Global emerging markets have been under the spotlight in recent months, partly due to their continued outperformance (the MSCI Emerging Market index is up 25.3 per cent year to date) and current geopolitical tensions, but also in light of various milestones that have passed.
This year marks the 20th anniversary of the Asian financial crisis while it has been 70 years since India declared independence from the British Empire. There have been large-scale changes since the 1997 crisis, which was pre-empted by fixed exchange rates and huge levels of debt, most noticeably China’s rise to become the second-largest economy in the world after the US.
But what are the prospects for China’s growth, which sat at a 26-year low of 6.7 per cent last year? With GDP growth of 6.9 per cent in the first half of 2017, will the government’s target of 6.5 per cent be achieved this year, or will the country’s debt problems weigh on growth?
India – touted by some as ‘the new China’ – looks set to benefit from Prime Minister Narendra Modi’s reform. However, the deterioration of diplomatic relations between India and China over a border dispute where India, Bhutan and Tibet meet could escalate into a larger conflict.
Meanwhile tensions between North Korea and the US are showing no signs of abating, with the former recently detonating a hydrogen bomb in a nuclear test and President Trump warning South Korea that “talk of appeasement with North Korea will not work”.
While the current consensus is that a Korean war will be avoided, South Korea’s Kospi index dropped in early August as Trump ramped up the rhetoric and again following the nuclear test before recovering slightly. Over one month it is down 2.2 per cent. Meanwhile safe-haven gold has benefitted; the Pure Gold Company reported that enquiries were up 176 per cent on the weekend of the nuclear test.
John Redwood, global strategist at Charles Stanley
Seventy years on from becoming independent of the UK India is making strides towards a more prosperous future. Under the guidance of Prime Minister Narendra Modi the country has embarked on a bold series of reforms to invest in a more modern infrastructure and to let markets operate better.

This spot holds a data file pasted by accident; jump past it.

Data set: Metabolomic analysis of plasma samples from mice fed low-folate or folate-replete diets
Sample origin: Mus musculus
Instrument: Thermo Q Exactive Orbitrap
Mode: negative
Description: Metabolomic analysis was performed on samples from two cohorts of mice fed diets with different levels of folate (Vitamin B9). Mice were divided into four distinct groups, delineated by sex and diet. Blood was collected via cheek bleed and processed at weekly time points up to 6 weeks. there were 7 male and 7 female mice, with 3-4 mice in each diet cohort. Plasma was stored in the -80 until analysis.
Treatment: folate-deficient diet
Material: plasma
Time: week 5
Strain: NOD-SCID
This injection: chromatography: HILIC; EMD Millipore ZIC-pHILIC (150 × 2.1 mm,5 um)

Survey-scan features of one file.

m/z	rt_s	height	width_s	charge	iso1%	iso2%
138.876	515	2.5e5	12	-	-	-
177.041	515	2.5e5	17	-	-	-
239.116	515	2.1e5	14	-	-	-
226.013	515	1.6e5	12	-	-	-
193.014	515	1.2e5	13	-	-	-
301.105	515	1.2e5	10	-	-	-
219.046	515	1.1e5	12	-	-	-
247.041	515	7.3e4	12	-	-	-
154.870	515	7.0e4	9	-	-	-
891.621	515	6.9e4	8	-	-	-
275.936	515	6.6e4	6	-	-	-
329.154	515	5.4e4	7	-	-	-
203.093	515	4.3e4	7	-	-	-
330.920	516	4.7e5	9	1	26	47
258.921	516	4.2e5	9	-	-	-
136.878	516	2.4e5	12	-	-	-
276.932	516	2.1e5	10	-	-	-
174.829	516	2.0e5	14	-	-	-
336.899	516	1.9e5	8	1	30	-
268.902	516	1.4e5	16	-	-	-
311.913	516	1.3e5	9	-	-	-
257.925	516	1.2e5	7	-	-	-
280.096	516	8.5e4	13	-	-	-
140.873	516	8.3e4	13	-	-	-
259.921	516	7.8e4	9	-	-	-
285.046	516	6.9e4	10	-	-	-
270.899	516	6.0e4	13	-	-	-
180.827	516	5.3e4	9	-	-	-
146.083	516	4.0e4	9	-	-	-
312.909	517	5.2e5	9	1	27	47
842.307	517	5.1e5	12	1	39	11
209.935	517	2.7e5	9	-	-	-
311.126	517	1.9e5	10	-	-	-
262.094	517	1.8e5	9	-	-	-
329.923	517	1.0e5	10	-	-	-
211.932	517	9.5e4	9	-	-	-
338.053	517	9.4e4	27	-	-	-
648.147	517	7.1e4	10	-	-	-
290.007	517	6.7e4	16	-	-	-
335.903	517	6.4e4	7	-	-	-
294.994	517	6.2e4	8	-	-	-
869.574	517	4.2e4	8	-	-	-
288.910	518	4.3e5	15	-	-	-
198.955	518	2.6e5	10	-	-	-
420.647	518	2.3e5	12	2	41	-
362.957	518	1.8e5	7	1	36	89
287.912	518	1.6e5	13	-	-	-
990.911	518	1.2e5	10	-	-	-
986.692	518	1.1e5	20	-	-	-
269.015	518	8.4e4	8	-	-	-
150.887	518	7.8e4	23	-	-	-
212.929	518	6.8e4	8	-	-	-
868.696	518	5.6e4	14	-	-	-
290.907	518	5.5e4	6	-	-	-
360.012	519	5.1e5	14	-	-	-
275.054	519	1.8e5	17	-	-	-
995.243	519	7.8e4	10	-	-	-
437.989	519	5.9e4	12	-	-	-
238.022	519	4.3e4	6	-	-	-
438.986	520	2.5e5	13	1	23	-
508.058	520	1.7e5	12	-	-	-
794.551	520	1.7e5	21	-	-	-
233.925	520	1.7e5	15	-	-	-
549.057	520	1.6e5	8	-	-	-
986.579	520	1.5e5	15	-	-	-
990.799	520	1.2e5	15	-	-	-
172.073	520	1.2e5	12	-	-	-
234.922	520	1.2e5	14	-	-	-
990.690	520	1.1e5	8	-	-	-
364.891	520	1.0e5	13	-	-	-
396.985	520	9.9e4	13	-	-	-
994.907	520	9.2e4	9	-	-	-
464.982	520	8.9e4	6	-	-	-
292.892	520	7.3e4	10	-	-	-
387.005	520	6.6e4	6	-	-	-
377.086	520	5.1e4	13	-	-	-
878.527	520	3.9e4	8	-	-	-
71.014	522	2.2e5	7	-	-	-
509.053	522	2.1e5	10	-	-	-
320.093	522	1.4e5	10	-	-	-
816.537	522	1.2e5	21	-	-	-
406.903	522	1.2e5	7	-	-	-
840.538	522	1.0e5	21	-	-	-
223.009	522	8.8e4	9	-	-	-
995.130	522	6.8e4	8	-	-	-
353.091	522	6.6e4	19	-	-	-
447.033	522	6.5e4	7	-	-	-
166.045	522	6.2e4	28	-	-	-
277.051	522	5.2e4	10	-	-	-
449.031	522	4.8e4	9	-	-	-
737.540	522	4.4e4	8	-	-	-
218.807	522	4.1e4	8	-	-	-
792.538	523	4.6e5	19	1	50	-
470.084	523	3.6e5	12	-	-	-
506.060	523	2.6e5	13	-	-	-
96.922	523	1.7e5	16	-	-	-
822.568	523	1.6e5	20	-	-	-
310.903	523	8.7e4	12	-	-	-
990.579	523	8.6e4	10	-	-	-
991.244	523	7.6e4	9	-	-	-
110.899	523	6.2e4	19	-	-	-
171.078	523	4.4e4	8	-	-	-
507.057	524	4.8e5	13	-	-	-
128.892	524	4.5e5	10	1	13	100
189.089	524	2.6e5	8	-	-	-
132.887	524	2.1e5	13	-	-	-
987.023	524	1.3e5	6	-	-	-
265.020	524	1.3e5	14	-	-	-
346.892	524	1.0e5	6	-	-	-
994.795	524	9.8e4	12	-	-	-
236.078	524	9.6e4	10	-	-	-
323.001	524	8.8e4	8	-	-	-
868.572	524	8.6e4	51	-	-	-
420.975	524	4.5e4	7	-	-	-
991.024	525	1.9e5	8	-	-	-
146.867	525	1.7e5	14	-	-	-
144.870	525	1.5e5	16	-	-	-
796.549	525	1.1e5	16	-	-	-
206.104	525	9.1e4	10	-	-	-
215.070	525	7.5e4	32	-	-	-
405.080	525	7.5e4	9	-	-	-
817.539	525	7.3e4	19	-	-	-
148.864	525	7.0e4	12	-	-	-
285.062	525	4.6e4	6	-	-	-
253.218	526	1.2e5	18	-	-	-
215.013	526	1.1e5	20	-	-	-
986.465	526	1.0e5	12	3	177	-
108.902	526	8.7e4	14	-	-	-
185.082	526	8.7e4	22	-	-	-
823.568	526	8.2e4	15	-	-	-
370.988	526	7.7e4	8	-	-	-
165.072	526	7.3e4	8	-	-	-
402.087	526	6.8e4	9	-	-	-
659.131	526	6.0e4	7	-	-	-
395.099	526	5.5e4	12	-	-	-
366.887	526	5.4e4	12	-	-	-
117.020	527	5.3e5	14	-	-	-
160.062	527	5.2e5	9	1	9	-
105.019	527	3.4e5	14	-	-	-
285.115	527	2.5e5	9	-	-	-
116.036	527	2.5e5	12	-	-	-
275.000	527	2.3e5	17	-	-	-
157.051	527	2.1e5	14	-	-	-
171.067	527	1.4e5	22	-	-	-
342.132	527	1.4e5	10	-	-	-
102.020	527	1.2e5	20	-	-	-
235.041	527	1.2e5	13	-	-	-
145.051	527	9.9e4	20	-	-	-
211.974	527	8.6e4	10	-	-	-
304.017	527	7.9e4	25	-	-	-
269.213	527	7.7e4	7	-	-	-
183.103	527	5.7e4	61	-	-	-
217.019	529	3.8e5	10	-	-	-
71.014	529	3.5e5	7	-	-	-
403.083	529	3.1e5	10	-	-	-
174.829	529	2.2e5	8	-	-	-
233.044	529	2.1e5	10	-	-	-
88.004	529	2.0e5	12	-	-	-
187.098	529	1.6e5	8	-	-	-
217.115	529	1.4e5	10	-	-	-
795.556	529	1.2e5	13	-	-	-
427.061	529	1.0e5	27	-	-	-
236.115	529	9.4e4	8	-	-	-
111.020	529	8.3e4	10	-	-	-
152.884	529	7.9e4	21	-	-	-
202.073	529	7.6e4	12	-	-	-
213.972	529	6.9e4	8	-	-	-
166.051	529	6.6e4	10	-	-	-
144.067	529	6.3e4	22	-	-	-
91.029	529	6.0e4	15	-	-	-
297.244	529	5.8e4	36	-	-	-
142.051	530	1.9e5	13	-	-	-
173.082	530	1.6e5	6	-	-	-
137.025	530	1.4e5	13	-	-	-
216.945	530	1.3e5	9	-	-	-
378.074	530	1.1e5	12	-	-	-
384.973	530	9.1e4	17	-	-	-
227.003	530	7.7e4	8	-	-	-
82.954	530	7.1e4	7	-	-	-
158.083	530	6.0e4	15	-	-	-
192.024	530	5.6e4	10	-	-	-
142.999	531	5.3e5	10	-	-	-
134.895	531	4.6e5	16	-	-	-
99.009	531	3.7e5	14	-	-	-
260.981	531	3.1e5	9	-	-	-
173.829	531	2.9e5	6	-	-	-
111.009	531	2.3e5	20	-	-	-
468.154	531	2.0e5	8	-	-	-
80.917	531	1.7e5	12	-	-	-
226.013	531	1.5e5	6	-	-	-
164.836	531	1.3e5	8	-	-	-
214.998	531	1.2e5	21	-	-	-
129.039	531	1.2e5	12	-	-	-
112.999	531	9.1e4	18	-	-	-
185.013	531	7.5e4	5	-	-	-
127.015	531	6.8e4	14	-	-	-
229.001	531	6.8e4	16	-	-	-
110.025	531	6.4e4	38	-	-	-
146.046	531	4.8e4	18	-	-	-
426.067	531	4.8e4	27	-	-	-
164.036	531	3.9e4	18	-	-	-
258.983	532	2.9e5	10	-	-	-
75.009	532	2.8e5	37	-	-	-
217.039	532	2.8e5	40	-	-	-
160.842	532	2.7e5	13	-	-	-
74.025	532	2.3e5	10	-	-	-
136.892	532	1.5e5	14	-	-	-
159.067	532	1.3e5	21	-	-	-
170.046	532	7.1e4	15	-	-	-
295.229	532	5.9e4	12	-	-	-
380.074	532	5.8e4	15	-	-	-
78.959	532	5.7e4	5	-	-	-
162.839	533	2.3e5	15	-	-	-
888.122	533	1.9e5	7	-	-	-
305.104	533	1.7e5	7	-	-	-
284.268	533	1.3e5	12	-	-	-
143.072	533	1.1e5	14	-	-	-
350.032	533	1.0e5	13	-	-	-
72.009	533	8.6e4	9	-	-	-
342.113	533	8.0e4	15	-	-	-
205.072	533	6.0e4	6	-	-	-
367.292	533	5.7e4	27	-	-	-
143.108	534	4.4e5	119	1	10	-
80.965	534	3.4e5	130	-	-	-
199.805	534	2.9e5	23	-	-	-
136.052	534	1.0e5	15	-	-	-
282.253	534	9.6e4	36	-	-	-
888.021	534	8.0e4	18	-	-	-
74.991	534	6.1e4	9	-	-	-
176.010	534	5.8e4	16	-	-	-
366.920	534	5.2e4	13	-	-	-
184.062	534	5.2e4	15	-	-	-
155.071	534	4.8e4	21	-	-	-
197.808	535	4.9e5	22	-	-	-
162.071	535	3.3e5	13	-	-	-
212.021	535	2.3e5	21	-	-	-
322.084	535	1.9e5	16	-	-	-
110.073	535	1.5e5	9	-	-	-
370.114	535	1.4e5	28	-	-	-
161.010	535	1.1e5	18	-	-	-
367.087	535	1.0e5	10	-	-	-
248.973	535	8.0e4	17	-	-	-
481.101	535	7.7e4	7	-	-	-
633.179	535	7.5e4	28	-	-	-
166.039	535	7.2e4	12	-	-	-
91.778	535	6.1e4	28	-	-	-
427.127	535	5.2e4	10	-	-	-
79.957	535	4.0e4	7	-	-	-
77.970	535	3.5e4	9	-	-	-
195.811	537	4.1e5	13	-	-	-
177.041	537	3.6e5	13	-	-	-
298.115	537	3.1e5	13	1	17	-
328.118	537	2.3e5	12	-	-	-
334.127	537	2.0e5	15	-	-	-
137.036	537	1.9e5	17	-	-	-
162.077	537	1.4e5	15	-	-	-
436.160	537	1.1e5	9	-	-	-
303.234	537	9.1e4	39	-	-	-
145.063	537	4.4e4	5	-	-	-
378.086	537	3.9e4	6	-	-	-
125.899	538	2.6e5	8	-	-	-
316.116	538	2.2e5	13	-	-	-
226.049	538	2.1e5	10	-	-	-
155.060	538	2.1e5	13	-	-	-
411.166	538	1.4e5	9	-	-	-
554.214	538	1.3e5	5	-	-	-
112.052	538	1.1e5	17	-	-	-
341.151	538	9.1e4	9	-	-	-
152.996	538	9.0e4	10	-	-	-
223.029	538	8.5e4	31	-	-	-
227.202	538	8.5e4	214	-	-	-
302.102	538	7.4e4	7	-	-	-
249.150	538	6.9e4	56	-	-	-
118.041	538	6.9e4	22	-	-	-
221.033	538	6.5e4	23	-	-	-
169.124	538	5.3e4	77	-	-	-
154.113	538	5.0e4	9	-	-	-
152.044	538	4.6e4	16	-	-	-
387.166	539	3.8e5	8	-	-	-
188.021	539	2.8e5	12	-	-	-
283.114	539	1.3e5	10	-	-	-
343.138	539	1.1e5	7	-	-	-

The country has accepted the withdrawal of two large denomination bank notes as a kick-start to more people holding money in bank accounts and carrying out electronic taxable transactions. Now the government is putting in a general sales tax to streamline trade between the different states of the Indian union, replacing various transaction taxes operated at state level.
Although India shares are not cheap by world standards, the prospects for growth and for more investors to be attracted to this giant on the move look encouraging for share buyers. The government wants to reform land acquisition, development and labour law, but these are proving more difficult.
South Korea has been hit by worries of conflict in the Korean Peninsula, thanks to the warlike noises of its difficult neighbour. It seems likely we will get by once more without resort to arms. Like much of Asia the Korean economy should be able to grow well from here.
So far this year Asian emerging market shares have done well overall, but they remain good value compared to advanced country markets.
Nick Greenwood, manager of Miton Global Opportunities
Emerging Markets are frequently discussed as though they were a single asset class often reliant on commodity prices. The relentless flows in and out of generic emerging market ETFs by US retail investors do mean that these markets can be quite correlated over short periods of time.